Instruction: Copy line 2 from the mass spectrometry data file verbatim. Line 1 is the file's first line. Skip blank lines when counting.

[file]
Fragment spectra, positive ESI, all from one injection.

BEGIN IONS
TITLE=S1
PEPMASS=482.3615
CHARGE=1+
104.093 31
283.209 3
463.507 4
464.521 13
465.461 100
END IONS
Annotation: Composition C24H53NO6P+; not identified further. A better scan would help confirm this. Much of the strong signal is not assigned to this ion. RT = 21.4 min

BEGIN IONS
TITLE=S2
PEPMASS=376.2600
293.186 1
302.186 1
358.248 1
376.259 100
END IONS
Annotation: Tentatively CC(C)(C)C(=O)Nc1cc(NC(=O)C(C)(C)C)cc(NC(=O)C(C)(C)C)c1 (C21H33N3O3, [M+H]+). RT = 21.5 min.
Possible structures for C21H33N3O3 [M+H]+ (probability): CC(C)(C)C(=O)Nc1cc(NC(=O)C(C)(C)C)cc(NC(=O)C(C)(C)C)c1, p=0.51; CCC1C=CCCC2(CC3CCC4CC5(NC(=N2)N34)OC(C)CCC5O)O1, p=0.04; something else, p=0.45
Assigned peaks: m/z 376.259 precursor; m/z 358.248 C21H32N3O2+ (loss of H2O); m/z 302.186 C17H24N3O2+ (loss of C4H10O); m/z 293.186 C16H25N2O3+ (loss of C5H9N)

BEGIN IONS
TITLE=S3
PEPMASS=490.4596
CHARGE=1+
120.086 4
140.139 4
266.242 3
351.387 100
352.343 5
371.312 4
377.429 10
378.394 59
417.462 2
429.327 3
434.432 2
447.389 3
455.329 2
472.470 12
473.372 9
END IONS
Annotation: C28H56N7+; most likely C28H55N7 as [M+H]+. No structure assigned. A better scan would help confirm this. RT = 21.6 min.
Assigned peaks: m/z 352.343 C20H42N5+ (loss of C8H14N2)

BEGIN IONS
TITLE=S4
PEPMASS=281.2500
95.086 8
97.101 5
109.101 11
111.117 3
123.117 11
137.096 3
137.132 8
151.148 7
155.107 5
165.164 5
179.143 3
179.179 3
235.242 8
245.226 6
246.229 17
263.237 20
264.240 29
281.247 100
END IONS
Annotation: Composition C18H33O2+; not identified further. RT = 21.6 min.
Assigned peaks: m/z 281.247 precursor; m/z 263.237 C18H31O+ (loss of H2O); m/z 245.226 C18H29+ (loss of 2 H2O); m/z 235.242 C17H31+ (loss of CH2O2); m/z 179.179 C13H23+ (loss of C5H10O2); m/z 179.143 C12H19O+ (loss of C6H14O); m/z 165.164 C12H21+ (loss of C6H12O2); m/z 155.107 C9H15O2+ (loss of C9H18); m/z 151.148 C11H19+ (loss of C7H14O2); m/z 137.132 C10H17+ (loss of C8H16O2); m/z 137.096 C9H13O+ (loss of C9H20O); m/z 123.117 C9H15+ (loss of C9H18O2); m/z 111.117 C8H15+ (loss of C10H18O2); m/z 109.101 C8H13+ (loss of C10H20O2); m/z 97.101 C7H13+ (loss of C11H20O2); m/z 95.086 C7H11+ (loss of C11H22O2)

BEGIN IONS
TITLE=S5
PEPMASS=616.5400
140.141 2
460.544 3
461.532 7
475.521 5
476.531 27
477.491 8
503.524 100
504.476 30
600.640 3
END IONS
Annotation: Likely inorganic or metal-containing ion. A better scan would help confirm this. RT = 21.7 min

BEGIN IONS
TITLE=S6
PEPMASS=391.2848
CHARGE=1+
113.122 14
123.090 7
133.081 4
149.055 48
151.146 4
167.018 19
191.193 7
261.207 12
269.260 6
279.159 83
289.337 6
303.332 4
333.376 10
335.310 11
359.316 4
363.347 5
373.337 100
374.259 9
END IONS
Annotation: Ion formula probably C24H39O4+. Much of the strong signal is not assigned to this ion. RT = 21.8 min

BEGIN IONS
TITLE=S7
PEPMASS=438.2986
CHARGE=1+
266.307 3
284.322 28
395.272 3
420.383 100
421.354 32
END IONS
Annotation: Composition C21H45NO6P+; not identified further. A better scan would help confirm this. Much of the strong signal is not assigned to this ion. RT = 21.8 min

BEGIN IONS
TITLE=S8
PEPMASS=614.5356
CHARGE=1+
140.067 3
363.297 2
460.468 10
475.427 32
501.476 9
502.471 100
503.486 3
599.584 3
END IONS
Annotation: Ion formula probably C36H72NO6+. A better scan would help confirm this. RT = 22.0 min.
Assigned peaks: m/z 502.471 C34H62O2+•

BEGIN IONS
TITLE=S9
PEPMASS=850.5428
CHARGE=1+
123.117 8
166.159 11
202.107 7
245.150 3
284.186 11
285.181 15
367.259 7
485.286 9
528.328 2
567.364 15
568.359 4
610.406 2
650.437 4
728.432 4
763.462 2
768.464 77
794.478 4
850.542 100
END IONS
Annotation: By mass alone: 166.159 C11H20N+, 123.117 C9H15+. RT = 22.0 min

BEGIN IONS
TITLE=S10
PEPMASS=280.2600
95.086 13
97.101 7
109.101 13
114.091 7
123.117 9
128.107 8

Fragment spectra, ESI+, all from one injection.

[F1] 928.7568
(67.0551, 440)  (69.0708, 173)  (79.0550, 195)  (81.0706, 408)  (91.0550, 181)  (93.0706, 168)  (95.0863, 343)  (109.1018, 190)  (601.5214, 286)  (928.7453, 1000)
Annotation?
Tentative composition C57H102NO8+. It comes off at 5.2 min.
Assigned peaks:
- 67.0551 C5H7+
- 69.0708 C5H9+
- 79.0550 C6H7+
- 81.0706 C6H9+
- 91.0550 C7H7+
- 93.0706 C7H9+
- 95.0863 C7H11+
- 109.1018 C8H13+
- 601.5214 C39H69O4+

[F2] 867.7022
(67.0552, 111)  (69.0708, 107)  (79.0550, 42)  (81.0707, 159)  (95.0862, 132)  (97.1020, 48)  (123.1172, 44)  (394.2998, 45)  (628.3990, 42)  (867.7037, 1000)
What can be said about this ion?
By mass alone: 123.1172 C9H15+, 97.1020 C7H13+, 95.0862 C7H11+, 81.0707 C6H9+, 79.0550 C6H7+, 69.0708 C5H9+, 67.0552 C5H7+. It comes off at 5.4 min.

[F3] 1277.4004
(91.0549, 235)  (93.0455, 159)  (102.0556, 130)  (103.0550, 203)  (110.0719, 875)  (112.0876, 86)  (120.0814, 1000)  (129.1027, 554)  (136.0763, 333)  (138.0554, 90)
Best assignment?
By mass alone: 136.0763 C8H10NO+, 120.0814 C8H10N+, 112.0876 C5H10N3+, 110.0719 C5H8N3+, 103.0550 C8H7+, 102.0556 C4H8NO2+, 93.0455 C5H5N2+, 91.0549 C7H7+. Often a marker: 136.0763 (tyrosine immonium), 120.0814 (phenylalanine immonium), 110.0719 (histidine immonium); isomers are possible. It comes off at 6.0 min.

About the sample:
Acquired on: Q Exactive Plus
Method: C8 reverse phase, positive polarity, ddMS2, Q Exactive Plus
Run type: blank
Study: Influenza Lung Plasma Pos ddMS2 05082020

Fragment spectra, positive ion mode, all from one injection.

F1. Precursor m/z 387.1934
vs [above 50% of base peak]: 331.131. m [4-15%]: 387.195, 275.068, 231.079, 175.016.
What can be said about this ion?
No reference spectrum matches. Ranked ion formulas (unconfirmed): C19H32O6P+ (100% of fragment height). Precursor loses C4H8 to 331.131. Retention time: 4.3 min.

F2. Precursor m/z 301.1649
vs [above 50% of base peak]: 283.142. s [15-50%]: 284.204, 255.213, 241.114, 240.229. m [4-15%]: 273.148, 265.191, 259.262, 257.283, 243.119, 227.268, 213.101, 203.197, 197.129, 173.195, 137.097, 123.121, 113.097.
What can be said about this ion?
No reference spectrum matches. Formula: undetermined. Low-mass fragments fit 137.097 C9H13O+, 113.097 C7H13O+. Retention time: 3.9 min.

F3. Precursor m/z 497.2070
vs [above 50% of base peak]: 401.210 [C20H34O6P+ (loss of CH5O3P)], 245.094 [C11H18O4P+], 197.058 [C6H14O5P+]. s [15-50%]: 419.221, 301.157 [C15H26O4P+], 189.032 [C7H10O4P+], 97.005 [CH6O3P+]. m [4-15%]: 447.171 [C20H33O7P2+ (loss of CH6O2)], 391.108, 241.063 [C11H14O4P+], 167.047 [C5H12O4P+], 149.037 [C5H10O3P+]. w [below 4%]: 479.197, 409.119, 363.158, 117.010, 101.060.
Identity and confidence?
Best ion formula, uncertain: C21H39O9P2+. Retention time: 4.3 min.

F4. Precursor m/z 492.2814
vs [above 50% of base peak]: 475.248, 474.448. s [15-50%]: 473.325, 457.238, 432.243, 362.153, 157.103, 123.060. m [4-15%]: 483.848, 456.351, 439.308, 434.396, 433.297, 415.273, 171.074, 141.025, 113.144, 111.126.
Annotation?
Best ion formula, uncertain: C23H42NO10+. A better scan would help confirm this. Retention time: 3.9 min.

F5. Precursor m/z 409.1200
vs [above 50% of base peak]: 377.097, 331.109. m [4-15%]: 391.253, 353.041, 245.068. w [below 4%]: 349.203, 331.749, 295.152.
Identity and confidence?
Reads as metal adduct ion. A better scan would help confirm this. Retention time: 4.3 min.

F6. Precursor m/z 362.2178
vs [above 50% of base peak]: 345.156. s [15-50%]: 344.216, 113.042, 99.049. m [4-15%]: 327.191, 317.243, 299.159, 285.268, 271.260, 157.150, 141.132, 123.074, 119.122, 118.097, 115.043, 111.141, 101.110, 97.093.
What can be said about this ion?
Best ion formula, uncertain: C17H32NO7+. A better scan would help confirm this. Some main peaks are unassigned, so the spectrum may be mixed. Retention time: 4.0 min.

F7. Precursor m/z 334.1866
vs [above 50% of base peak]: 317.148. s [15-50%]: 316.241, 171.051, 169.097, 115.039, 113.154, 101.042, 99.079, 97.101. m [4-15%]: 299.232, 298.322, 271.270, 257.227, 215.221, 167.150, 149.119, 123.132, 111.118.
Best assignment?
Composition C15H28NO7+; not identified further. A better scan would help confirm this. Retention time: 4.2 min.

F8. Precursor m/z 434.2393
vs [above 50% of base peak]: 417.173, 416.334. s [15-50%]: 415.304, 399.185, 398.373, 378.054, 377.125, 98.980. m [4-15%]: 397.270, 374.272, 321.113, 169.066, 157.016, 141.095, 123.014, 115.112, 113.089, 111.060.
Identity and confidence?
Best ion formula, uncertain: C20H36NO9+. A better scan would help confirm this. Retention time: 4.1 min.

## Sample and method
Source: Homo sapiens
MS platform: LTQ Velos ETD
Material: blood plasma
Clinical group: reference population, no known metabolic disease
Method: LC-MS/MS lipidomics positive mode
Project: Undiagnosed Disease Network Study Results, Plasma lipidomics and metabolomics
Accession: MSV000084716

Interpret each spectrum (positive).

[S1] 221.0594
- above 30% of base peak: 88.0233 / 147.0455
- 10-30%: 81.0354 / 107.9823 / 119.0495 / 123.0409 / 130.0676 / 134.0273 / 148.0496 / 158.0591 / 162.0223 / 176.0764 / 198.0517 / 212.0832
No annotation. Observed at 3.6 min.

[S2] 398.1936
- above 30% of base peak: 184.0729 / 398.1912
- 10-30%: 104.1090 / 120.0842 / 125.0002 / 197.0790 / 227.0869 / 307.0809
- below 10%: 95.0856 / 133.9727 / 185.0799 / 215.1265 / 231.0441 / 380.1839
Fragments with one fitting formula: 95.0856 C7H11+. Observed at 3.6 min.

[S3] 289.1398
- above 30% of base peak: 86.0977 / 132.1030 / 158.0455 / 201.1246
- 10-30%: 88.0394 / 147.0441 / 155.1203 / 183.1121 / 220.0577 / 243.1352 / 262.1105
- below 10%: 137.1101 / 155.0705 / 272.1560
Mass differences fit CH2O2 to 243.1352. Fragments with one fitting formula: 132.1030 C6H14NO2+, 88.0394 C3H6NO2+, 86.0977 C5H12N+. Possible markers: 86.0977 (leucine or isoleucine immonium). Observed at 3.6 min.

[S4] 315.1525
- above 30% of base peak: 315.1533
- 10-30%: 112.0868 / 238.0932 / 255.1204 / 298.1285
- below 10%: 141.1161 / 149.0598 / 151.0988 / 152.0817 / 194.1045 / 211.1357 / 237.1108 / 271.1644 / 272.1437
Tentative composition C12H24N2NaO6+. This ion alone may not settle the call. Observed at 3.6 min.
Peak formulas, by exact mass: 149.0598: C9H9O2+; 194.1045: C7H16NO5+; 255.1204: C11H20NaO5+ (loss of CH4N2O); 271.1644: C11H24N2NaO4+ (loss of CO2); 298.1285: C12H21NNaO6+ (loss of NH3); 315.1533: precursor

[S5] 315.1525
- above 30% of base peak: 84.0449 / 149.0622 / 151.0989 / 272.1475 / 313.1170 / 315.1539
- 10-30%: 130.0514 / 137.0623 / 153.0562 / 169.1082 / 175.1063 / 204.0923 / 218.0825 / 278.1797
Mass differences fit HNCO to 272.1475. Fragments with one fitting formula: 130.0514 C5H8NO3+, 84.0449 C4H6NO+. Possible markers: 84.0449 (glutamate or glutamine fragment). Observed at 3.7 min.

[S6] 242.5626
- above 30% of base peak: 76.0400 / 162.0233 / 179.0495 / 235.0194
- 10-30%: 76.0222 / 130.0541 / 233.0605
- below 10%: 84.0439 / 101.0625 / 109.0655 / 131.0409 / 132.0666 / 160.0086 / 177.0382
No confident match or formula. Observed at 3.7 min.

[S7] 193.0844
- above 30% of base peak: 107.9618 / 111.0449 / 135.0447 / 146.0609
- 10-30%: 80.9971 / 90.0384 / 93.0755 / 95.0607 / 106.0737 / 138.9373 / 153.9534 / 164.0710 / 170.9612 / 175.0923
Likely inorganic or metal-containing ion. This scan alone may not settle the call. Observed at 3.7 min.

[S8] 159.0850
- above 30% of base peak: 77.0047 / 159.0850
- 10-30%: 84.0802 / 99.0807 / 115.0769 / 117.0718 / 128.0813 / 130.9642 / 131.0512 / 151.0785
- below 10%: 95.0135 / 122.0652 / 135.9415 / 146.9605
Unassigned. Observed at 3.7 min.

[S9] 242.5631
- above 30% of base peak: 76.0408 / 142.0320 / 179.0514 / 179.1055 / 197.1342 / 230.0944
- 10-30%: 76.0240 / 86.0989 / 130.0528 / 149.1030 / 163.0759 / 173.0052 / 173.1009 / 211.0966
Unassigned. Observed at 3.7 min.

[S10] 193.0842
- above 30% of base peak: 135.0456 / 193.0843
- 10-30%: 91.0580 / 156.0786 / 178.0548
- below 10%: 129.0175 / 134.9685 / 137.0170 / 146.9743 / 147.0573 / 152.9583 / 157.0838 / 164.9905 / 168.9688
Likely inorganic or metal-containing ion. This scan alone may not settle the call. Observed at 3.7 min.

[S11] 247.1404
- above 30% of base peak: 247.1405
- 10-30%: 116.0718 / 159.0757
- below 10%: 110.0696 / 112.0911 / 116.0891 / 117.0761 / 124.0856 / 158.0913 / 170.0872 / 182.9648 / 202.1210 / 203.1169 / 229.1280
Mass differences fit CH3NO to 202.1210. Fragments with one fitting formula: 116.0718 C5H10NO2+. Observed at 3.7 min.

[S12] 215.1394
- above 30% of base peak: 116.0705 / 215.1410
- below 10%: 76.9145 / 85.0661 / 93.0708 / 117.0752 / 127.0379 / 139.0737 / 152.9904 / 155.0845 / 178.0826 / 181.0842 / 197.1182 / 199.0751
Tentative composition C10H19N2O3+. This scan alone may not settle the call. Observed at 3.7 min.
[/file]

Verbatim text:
BEGIN IONS